Friday, September 26, 2008

Blame it on Jeannelle*

Rindercella And The Prandsome Hince

Once upon a time in a coreign fountry
there was a geautiful birl, whose name was Rindercella.
Rindercella had a mugly other
and two sisty uglers.
Also in this coreign fountry
there was a prandsome hince
and the prandsome hince was going to have a bancy fall.
Rindercella’s mugly other
and her two sisty uglers went out
and bought dancy fresses for the bancy fall
but poor Rindercella couldn’t go
because she had nothing but rirty dags.
So on the night of the bancy fall,
Rindercella’s mugly other
and her two sisty uglers
put on their dancy fresses
and went to the bancy fall.
And since poor Rindercella couldn’t go
she cat down and sried.
Suddenly, her gairy fodmother appeared
before her and
touched her with her wagic mond
and turned her into a peautiful brincess
and then gave her a kig boach
and hix sorces so Rindercella
could go to the bancy fall.

So off went Rindercella.
When she got to the bancy fall
the prandsome hince met her at the door.
He had watched her come up
in her kig boach and
hix sorses from a widden hindow.
Rindercella and the prandsome hince
danced all night long and
the prandsome hince lell in fove
with Rindercella.
When the prandsome hince was
just about to quop the prestion,
Rindercella heard the moke of stridnight
so she turned, staced down the rairs and
when she got to the stottom blep
she slopped her dripper.

The next day the prandsome hince
went all over his coreign fountry
looking for the geautiful birl
who had slopped her dripper.
When he got to Rindercella’s house
he tried it on her mugly other,
but it fidnt dit!
He tried it on her two sisty uglers
but it fidnt dit.
And he tried it on Rindercella
and it fid dit!
So they were mappily harried
and mived lappily ever after.

Ee Thend!

Now, the storal of the mory is this: If you ever go to a bancy fall and want to have a pransom hince loll in fove with you, don’t forget to slop your dripper!

This priceless version of an immortal story was part of the act of the late American comedian Archie Campbell, whom you may remember from his days on Hee Haw. Those two words, Hee Haw, are a phrase that until today I thought would never appear in my blog, but it just proves that one never knows what the future may hold.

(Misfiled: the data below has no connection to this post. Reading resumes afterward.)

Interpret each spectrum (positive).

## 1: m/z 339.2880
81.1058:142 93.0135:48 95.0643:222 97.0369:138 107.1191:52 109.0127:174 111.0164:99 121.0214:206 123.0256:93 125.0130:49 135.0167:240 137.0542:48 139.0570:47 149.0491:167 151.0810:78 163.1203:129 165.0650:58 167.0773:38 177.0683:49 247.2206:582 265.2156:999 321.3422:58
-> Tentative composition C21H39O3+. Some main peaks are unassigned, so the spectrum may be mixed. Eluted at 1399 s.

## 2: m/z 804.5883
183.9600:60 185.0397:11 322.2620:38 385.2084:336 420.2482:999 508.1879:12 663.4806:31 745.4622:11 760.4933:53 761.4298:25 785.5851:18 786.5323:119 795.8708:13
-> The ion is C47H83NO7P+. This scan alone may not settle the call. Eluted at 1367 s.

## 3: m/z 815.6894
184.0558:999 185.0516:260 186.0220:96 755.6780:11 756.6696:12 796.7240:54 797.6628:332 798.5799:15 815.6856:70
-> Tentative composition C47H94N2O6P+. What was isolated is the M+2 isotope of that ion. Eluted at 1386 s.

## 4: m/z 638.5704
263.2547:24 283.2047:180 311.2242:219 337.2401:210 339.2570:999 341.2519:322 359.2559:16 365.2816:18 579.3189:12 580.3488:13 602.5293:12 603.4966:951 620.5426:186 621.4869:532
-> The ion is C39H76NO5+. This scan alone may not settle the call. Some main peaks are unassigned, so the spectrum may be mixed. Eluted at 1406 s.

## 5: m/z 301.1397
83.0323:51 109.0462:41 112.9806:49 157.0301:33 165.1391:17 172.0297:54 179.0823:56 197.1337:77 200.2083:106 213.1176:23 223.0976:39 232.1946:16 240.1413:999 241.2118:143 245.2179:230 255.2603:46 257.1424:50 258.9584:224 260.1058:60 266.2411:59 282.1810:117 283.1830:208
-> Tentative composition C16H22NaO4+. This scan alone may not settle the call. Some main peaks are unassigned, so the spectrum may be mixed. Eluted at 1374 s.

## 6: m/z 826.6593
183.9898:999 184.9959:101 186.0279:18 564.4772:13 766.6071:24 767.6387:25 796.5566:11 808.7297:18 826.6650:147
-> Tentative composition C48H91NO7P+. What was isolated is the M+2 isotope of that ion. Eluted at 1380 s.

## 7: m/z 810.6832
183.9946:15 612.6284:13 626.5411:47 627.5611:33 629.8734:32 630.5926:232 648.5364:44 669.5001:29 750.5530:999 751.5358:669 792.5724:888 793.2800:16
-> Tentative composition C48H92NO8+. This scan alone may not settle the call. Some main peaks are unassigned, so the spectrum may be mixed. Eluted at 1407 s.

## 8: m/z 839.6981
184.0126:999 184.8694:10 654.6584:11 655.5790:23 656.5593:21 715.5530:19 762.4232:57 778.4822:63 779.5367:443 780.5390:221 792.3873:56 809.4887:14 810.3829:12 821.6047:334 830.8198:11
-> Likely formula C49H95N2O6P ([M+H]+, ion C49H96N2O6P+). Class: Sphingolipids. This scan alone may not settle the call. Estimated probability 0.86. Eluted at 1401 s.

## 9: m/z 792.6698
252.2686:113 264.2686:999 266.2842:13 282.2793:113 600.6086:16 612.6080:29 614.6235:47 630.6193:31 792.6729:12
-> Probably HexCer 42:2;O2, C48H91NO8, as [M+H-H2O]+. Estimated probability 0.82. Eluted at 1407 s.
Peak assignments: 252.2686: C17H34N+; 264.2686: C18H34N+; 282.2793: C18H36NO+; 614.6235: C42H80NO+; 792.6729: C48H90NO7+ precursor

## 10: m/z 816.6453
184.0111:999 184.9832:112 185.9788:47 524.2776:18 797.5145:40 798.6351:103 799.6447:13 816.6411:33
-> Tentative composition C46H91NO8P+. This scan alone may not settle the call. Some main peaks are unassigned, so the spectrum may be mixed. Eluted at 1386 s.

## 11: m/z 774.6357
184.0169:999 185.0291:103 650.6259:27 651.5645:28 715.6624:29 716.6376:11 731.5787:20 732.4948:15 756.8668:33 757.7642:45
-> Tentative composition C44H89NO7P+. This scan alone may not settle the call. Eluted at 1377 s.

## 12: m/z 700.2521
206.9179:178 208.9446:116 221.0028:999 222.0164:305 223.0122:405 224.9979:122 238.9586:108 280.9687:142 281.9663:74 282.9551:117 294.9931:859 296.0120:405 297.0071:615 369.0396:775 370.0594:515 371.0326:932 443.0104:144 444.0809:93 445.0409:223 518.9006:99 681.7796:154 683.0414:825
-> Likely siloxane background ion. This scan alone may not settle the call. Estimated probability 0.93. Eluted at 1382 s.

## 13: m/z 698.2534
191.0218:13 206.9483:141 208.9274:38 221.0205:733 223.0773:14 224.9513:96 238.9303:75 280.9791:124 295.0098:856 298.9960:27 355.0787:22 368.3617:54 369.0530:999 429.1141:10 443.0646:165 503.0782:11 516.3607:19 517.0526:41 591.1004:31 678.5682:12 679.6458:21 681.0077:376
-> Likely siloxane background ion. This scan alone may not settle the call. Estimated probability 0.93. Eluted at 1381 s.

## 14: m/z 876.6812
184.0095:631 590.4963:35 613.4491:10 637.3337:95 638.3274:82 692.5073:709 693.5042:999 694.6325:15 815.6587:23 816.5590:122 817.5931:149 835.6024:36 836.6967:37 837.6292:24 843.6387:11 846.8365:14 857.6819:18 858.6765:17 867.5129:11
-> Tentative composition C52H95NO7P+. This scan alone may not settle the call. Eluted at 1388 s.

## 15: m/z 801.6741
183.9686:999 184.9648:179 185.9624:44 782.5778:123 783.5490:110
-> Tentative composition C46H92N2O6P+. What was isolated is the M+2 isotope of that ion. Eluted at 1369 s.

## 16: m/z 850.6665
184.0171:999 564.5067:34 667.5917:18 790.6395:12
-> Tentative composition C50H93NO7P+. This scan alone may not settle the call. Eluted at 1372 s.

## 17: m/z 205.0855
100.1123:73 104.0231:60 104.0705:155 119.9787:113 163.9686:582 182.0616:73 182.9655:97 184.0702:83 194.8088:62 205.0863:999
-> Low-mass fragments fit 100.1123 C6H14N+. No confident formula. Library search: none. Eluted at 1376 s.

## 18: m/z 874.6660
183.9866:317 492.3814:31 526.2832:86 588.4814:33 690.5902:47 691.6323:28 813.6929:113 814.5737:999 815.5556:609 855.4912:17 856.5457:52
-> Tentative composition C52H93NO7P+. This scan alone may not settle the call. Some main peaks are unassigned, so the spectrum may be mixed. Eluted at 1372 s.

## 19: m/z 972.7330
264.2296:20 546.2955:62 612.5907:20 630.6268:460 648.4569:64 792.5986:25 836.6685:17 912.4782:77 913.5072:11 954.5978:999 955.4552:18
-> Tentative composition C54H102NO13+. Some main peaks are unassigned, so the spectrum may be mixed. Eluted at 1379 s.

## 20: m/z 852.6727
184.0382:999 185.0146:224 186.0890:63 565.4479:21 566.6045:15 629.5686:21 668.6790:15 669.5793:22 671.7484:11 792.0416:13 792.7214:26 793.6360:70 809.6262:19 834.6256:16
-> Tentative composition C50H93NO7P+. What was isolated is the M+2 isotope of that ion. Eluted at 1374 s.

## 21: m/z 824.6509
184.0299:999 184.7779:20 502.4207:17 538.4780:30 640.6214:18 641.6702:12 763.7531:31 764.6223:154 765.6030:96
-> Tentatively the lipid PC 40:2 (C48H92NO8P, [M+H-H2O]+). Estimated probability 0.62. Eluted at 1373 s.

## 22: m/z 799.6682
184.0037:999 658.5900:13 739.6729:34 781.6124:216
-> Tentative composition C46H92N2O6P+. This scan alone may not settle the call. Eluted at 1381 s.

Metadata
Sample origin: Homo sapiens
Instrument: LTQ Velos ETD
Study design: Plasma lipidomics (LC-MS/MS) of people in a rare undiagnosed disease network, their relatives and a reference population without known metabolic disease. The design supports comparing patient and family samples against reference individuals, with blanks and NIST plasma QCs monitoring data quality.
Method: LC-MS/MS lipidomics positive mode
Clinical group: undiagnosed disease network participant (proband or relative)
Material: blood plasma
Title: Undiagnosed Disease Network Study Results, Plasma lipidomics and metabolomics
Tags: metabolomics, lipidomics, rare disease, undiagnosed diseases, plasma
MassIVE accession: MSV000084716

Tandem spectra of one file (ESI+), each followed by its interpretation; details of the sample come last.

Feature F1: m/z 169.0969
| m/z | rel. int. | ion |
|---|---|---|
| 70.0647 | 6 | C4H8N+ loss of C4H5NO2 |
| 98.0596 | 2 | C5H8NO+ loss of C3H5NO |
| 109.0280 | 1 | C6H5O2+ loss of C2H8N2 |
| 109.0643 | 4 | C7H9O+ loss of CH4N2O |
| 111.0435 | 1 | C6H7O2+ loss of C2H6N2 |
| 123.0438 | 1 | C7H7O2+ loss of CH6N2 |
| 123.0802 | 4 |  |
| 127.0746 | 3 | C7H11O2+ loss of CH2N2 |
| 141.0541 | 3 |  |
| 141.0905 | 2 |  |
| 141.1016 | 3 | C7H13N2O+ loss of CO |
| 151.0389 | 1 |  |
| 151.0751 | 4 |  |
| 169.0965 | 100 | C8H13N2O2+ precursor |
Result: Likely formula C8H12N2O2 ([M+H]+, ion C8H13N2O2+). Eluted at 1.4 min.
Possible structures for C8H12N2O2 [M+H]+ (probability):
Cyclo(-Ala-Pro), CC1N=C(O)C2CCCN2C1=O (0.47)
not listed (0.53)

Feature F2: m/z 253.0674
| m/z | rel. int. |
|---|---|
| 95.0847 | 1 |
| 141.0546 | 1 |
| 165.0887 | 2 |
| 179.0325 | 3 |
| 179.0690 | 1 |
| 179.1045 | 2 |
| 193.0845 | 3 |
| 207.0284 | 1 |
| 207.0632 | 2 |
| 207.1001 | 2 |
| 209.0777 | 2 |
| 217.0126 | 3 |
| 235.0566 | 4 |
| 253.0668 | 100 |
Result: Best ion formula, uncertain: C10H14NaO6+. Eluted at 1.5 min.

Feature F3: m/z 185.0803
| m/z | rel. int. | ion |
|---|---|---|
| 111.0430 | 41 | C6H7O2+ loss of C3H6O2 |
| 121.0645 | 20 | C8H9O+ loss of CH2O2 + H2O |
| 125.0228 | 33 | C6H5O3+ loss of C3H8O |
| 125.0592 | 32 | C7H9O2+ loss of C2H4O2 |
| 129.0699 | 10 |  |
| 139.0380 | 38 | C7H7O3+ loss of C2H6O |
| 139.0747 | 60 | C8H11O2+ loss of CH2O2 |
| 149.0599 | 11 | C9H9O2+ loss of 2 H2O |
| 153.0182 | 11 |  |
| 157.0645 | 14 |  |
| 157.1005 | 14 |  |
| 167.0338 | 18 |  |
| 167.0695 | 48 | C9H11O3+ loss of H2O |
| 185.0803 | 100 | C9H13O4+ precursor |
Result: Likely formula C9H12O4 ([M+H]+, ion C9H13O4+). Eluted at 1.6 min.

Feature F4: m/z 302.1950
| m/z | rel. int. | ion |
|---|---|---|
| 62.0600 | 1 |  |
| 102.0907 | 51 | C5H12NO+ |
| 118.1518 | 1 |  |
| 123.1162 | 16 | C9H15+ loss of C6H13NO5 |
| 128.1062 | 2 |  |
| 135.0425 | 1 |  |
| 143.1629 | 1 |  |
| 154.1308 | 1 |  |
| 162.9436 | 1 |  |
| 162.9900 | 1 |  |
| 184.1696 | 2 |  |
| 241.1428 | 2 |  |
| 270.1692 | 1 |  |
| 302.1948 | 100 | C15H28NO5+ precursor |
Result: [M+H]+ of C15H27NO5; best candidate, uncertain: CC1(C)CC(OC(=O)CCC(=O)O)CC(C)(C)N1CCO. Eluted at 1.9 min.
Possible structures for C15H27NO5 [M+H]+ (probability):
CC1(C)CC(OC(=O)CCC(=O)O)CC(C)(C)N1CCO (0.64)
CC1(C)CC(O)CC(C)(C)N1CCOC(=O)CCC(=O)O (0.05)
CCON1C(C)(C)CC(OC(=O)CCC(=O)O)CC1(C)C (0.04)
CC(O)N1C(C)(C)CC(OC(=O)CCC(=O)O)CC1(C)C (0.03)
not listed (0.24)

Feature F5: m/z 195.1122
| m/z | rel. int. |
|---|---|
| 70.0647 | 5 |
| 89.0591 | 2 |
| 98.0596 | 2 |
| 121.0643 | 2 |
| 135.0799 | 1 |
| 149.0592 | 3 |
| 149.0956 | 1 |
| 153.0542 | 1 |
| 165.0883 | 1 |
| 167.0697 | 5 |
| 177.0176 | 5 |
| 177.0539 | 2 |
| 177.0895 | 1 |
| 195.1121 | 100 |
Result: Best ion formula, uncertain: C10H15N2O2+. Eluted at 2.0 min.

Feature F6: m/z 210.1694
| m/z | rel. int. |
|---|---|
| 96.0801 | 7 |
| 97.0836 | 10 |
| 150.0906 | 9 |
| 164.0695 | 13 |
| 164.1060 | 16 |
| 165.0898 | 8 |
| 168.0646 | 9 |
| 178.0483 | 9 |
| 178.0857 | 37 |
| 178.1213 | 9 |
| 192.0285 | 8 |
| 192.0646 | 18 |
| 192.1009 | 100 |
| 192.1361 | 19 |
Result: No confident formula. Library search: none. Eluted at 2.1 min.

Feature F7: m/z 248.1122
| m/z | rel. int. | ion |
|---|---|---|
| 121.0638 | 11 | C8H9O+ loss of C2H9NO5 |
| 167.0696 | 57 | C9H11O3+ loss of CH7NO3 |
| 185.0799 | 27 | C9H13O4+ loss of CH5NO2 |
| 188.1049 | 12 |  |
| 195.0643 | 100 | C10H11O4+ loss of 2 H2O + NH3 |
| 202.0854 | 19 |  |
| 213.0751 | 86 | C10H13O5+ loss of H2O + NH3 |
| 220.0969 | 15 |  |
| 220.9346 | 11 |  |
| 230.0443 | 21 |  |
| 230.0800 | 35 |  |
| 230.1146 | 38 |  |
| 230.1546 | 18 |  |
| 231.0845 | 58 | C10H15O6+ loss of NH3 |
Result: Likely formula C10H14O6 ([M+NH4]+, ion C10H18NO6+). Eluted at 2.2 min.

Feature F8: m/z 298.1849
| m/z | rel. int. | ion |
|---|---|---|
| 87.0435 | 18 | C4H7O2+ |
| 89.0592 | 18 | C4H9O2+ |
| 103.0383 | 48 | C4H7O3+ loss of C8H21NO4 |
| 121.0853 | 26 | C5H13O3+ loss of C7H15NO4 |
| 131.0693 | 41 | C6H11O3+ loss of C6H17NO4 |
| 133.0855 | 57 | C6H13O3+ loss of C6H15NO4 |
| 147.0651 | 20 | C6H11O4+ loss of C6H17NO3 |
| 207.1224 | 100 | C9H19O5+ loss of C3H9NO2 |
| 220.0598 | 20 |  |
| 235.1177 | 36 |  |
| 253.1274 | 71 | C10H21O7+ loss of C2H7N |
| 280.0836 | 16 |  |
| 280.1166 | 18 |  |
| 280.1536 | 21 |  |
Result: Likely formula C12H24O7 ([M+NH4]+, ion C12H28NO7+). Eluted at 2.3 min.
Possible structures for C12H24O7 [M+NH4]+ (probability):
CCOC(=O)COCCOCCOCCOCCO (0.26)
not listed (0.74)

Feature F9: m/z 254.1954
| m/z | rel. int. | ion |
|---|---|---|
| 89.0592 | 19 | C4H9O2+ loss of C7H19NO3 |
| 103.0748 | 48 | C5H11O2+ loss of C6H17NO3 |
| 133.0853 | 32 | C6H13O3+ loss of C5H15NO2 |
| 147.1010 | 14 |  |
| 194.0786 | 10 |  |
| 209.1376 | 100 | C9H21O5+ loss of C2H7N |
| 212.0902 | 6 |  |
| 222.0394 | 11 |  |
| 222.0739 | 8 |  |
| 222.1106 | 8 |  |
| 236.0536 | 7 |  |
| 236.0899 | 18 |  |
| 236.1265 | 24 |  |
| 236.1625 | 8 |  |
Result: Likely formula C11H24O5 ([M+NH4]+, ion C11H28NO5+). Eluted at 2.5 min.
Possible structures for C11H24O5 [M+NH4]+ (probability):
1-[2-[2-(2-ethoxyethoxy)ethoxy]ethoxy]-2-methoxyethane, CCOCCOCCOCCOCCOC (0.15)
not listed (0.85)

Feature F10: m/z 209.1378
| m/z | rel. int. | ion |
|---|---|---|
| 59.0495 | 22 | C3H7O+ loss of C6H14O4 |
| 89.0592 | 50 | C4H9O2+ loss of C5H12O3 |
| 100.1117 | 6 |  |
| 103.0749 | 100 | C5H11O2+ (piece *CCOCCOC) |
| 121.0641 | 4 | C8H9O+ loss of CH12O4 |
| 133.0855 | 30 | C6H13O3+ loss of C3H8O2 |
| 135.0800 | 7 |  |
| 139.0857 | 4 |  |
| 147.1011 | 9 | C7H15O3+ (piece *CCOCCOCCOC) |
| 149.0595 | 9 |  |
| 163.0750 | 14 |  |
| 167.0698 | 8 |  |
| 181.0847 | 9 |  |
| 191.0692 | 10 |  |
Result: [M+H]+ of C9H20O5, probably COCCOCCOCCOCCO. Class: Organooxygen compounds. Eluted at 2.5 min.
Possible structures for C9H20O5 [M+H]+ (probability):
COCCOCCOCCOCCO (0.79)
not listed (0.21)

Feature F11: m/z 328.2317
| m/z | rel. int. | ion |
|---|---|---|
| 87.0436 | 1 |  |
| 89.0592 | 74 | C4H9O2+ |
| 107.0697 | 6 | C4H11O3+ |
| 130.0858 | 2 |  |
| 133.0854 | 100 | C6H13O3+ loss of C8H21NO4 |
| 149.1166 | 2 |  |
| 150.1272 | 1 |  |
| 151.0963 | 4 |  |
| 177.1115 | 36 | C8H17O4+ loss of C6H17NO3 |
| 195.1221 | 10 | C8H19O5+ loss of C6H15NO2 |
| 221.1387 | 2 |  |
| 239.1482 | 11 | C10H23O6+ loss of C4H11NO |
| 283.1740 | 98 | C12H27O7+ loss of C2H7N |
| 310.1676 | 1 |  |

If Archie were still alive (he died in 1987), he could also entertain us with his hilarious rendition of The Pee Little Thrigs or my personal favorite, Beeping Sleuty.

These unique retellings of familiar fairy tales were created by using “spoonerisms,” which are a trick of language named after the very real verbal foibles of one William Archibald Spooner.

*This post sprang into existence fully grown, like Athena from the forehead of Zeus, upon reading Jeanelle of Iowa’s comment on yesterday’s post. I had mentioned that Mrs. Rhymeswithplague said to tell you she has become a blogger widow, and Jeannelle said to “tell Mrs. Rhymeswithplague that we’re appreciative of her putting up with your hogging blobby.....I mean, blogging hobby!” Send all poison pen letters to Jeanelle, c/o Iowa, USA.


  1. Oh man this had me laughing as well as the farmer. He always is saying "that just makes me slop my drippers" when he is surprised or talking about food. It just makes our daughters disgusted. They say it sounds gross and gives them a vision in their heads of a pig standing there with slobber dribbling down his shirt.

    He also teases the granddaughters with the beeping sleauty story. It makes our three-year-old granddaughter very frustrated with him that he calls her precious Sleeping Beauty by the wrong name. Little bossy surely lets him know.

  2. This was hilarious. My favorites were gairy fodmother and slopped her dripper.

    I've always loved spoonerisms. I used to have friends named Jim and Dottie. (They've both passed on now.) He could go off on these vague tangential stories, and she was a very energetic go-getter. More than once, I called them Dim and Jottie by mistake. Fortunately, never to their faces.